**Please go through rfc2373 in its entirety. Life will be much easier after that.
Our learning topology is a simple: two routers just to show neighbor discovery: This will mainly be used on PartII and any others that follow.
Understanding IPv6 without using it is might not be easy, however playing around with it while planning a CCIE should set you on the right path.
To get a proper grasp of IPv6, you need to understand:
- A link-local address, site-local and global IPv6 address.
- The loopback address (::1) for the loopback interface
- The multicast addresses of joined groups
- Number of bits on an IPv6 address (128 - bits, 16 bytes)
Also very important, what is a modified EUI-address, its purpose and how its generated. I found it also very important to know and understand IEEE 802 addresses.
Basics on MAC addressing:
The IEEE 802 address consist of 24 bit company identifier and a 24 bit extension ID. this is uniquely assigned and gives you a 48-bit address. This 48-bit address is also called the physical, hardware, or media access control (MAC) address.
This addressing extends the '24-bit' extension ID on a MAC address to 40 bits. The company/manufacturer ID is still left at 24-bits. This 64 bits are then used to identify the host/node. This is what is called a link local address. Routers do not forward this addresses.
To convert a MAC address to an EUI address, I use the following method. Note this only gives us the link local address, in part 2 or 3 we'll discuss how the rest of the address is completed/generated....lets use an example:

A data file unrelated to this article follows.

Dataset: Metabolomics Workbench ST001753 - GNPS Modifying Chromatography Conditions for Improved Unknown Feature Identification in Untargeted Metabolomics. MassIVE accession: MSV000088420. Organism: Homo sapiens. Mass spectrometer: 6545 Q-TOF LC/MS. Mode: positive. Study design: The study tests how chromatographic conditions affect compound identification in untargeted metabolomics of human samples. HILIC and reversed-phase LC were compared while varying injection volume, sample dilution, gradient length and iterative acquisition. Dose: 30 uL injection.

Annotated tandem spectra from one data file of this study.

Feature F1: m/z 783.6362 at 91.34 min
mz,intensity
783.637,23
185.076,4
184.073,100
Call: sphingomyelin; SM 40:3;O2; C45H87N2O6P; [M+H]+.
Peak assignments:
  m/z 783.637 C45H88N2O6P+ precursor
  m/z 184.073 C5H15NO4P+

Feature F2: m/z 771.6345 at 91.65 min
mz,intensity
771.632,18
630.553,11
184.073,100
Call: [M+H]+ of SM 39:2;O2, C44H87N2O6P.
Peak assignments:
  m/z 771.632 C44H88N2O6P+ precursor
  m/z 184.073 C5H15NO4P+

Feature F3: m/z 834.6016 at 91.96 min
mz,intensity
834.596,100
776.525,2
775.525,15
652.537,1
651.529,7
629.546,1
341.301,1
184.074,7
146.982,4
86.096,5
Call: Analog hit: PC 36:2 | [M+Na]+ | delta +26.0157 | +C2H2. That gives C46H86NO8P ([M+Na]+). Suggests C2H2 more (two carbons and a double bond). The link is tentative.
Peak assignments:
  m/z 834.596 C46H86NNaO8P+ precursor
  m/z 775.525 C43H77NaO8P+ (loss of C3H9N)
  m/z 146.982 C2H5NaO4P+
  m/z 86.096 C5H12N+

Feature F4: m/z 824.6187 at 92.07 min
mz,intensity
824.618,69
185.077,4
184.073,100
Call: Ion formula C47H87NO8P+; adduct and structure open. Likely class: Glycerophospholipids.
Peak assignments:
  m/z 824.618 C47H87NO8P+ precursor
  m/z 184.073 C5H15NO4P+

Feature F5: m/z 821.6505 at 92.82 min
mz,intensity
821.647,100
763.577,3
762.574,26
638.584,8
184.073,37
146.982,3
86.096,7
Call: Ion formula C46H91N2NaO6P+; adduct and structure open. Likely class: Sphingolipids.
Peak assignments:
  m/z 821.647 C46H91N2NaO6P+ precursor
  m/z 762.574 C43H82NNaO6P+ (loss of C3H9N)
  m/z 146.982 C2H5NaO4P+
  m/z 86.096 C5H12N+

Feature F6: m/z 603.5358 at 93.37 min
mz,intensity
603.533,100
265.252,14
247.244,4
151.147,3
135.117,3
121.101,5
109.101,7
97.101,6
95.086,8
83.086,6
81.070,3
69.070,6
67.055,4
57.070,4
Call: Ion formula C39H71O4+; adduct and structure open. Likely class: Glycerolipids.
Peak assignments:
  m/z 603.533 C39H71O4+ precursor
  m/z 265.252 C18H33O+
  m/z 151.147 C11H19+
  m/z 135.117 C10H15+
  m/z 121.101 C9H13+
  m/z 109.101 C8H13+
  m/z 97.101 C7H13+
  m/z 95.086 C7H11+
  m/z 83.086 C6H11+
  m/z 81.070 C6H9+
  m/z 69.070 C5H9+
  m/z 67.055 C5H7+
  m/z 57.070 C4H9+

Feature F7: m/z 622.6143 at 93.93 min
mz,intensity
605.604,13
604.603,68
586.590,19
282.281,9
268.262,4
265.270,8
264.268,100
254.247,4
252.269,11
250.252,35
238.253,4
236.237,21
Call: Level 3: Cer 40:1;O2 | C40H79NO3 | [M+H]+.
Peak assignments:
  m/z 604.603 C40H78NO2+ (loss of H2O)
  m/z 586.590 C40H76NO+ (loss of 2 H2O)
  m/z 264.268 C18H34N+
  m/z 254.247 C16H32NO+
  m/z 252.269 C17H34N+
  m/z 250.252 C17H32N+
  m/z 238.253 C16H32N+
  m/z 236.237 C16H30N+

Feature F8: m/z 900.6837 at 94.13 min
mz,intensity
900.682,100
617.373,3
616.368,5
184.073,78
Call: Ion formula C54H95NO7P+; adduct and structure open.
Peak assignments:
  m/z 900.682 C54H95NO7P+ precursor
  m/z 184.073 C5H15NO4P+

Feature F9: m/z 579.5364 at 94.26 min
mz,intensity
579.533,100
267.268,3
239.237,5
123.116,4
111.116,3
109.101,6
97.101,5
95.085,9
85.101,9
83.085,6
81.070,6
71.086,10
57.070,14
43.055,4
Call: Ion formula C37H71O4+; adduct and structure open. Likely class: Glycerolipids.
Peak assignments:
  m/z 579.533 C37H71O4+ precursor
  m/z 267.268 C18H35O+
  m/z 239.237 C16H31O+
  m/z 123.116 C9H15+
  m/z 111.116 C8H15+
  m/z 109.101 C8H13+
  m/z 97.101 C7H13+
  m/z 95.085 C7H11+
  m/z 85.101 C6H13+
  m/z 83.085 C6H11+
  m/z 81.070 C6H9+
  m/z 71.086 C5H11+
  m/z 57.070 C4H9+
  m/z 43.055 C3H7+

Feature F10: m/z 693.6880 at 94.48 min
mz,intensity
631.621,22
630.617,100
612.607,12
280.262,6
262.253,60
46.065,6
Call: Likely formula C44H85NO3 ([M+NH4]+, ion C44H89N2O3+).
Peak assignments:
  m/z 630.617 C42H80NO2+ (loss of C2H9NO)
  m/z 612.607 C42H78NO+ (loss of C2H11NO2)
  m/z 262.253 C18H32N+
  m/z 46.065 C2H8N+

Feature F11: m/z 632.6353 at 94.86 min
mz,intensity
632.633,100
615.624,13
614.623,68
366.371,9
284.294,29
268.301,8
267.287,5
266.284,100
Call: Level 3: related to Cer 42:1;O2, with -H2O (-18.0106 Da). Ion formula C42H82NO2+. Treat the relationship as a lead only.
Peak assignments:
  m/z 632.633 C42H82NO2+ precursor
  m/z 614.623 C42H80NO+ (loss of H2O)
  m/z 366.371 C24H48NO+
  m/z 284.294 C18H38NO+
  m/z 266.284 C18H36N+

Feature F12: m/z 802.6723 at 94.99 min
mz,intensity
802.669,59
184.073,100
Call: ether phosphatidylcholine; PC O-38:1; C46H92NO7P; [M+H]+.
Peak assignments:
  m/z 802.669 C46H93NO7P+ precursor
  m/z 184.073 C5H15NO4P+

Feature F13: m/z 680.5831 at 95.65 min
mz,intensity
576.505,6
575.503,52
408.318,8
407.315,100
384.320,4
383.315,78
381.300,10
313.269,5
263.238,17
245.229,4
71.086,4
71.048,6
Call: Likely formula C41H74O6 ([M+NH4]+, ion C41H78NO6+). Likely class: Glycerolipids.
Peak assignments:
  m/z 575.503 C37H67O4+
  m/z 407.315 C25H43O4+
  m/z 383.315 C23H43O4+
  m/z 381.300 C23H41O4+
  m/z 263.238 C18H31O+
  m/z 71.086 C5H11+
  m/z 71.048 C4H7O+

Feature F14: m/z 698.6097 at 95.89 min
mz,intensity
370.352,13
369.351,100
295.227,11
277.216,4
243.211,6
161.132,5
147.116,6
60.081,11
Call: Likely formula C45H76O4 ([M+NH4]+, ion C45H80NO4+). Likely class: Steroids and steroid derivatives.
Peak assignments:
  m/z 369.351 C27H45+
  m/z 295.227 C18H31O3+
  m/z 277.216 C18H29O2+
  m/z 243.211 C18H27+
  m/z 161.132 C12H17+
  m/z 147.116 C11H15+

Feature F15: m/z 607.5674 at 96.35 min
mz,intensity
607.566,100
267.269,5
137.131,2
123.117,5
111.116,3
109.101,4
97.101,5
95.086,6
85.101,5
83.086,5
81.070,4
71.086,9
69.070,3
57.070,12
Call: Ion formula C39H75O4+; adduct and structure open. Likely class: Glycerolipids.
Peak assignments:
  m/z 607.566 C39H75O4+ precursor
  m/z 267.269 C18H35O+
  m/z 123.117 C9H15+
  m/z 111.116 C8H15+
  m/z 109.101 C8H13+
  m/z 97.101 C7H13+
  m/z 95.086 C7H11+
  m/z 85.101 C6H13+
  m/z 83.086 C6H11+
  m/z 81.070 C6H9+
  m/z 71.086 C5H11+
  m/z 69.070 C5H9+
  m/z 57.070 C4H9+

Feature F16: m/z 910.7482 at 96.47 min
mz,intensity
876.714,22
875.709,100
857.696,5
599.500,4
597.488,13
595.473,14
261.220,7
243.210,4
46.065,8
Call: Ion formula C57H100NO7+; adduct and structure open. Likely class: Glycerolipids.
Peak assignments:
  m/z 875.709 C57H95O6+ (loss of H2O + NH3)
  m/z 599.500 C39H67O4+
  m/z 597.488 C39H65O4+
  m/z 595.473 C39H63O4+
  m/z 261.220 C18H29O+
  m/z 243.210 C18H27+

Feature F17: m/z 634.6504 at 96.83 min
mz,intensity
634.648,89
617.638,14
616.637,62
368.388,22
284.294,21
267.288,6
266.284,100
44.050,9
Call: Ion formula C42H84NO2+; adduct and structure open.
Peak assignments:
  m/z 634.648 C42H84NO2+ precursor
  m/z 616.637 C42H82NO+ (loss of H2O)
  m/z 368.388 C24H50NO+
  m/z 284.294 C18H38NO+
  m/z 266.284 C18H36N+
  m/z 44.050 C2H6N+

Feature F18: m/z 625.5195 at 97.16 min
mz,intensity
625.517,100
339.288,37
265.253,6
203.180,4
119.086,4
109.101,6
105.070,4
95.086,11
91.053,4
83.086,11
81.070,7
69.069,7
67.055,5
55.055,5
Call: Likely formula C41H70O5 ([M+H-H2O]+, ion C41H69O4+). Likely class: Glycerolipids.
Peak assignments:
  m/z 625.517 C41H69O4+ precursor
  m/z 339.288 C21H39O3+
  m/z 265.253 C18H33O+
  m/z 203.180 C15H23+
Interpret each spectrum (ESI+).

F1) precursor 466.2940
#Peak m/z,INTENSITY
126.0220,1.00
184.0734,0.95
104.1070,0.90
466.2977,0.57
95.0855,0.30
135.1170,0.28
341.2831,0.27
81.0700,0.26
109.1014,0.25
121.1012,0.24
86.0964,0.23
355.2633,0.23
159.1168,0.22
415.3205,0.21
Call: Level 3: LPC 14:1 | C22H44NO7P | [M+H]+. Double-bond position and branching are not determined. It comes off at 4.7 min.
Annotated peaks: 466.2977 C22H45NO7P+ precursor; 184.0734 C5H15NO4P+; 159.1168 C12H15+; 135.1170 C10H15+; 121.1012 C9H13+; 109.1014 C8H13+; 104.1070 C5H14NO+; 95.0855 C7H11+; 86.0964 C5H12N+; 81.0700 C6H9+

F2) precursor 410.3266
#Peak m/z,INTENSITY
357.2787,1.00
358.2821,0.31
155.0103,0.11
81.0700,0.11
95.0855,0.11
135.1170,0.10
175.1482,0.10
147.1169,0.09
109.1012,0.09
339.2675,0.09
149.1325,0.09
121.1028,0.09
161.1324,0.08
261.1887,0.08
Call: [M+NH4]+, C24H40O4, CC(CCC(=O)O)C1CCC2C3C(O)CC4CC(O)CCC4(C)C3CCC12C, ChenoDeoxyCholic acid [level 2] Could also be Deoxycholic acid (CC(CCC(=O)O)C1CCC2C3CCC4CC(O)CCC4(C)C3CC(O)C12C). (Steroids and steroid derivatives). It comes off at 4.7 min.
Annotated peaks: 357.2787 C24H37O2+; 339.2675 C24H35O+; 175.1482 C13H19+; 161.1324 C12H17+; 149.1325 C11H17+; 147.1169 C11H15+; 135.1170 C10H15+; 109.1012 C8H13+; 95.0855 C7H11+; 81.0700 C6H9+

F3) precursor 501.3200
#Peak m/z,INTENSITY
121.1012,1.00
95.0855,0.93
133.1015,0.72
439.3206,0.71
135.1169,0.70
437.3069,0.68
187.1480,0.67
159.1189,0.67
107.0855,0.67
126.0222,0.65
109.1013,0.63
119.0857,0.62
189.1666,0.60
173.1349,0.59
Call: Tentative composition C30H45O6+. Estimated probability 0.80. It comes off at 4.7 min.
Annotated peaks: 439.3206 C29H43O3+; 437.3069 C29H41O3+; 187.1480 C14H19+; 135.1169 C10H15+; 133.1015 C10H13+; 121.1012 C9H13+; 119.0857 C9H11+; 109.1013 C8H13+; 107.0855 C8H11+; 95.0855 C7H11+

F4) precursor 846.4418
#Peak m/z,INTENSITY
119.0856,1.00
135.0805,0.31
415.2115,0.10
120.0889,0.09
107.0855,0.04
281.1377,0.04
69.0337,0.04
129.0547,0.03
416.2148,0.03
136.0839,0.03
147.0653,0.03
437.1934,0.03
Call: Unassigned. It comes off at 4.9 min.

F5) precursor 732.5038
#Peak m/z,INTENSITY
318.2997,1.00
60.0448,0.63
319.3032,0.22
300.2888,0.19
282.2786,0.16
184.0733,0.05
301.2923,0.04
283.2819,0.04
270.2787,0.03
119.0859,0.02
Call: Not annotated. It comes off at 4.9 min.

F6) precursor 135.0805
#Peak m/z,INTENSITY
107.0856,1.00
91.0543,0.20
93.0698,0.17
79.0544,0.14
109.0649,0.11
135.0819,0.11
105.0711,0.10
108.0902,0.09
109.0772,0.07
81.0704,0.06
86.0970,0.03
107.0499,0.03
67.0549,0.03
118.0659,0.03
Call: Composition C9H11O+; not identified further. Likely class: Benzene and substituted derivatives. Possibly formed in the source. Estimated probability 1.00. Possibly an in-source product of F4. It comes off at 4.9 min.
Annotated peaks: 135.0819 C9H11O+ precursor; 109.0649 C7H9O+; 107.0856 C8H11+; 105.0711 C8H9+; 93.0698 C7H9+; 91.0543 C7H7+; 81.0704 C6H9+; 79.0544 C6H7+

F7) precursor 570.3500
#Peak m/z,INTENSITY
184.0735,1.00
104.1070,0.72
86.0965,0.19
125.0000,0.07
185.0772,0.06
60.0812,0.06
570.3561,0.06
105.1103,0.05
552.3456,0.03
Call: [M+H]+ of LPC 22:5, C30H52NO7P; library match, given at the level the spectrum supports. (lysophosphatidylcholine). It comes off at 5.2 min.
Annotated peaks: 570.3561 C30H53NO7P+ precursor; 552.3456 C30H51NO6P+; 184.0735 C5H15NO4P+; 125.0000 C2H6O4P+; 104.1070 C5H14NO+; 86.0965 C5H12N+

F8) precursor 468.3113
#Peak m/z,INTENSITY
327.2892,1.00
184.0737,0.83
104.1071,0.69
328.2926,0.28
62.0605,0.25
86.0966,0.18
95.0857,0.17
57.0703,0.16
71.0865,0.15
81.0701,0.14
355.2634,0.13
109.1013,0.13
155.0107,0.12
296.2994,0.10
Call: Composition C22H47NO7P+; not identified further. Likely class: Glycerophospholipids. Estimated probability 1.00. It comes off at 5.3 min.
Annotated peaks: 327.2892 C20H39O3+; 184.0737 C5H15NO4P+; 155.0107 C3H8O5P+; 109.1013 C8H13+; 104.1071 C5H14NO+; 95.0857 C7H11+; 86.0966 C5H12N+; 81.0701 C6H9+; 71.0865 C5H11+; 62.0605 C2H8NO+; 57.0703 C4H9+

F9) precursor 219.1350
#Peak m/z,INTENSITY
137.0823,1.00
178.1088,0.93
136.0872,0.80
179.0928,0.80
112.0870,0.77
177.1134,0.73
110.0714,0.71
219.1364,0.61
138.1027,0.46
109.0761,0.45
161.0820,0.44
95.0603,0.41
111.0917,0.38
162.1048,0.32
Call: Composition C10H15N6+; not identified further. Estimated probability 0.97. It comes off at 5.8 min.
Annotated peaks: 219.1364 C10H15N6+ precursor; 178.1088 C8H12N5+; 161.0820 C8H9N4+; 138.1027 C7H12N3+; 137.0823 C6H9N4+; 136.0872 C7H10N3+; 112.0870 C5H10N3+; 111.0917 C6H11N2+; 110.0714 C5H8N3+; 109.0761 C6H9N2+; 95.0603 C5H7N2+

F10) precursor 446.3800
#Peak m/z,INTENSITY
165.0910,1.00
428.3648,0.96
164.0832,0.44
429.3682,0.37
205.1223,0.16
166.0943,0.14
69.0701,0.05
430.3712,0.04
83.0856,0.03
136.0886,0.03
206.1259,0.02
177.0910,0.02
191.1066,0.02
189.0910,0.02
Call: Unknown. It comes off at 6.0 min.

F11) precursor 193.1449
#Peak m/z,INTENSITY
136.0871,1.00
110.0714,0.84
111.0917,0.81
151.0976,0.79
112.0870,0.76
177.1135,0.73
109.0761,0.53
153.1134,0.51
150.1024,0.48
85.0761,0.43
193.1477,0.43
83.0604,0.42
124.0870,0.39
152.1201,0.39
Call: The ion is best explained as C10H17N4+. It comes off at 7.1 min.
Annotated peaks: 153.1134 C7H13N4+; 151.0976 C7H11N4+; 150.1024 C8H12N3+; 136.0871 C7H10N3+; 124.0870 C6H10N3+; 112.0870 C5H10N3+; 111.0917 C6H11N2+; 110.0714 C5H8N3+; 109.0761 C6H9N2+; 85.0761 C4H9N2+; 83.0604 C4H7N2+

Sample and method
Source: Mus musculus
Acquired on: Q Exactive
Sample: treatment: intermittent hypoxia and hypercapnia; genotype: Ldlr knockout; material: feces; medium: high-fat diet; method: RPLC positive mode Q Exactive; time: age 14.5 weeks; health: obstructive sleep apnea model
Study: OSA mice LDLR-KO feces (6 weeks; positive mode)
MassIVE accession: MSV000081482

Host X has a MAC address of 12-34-56-78-90-12
on a router, this would be the burnt in address (bia) or the mac address.
First we insert FFFE between the 3rd and 4th bytes ie between the vendor ID and extension ID which results to 12-34-5F-FF-E6-78-90-12/1234-5678-9012. You can easilly do this by slicing the address into two halves.
Next take the first byte (two characters=1 byte) so in our case the first byte is 12 (note this is in hex) and convert it to binary - 0001 0010.. Take the 7th most significant bit and flip it/or invert it, this gives 0001 0000. Convert this back to hex and you get :
put this in proper notation for IPv6 and get:
In case you get hang up on wording
The IEEE now considers the label MAC-48 to be an obsolete term which was previously used to refer to a specific type of EUI-48 identifier used to address hardware interfaces within existing 802-based networking applications and should not be used in the future. Instead, the term EUI-48 should be used for this purpose.
RFC2373 - IP Version 6 Addressing Architecture
My friend tells me most of what he learnt on IPv6 was solidified at an internetwork experts boot camp so go over to their site and grab some work book, have no idea which one in particular.
IPv6 Neighbor Discovery:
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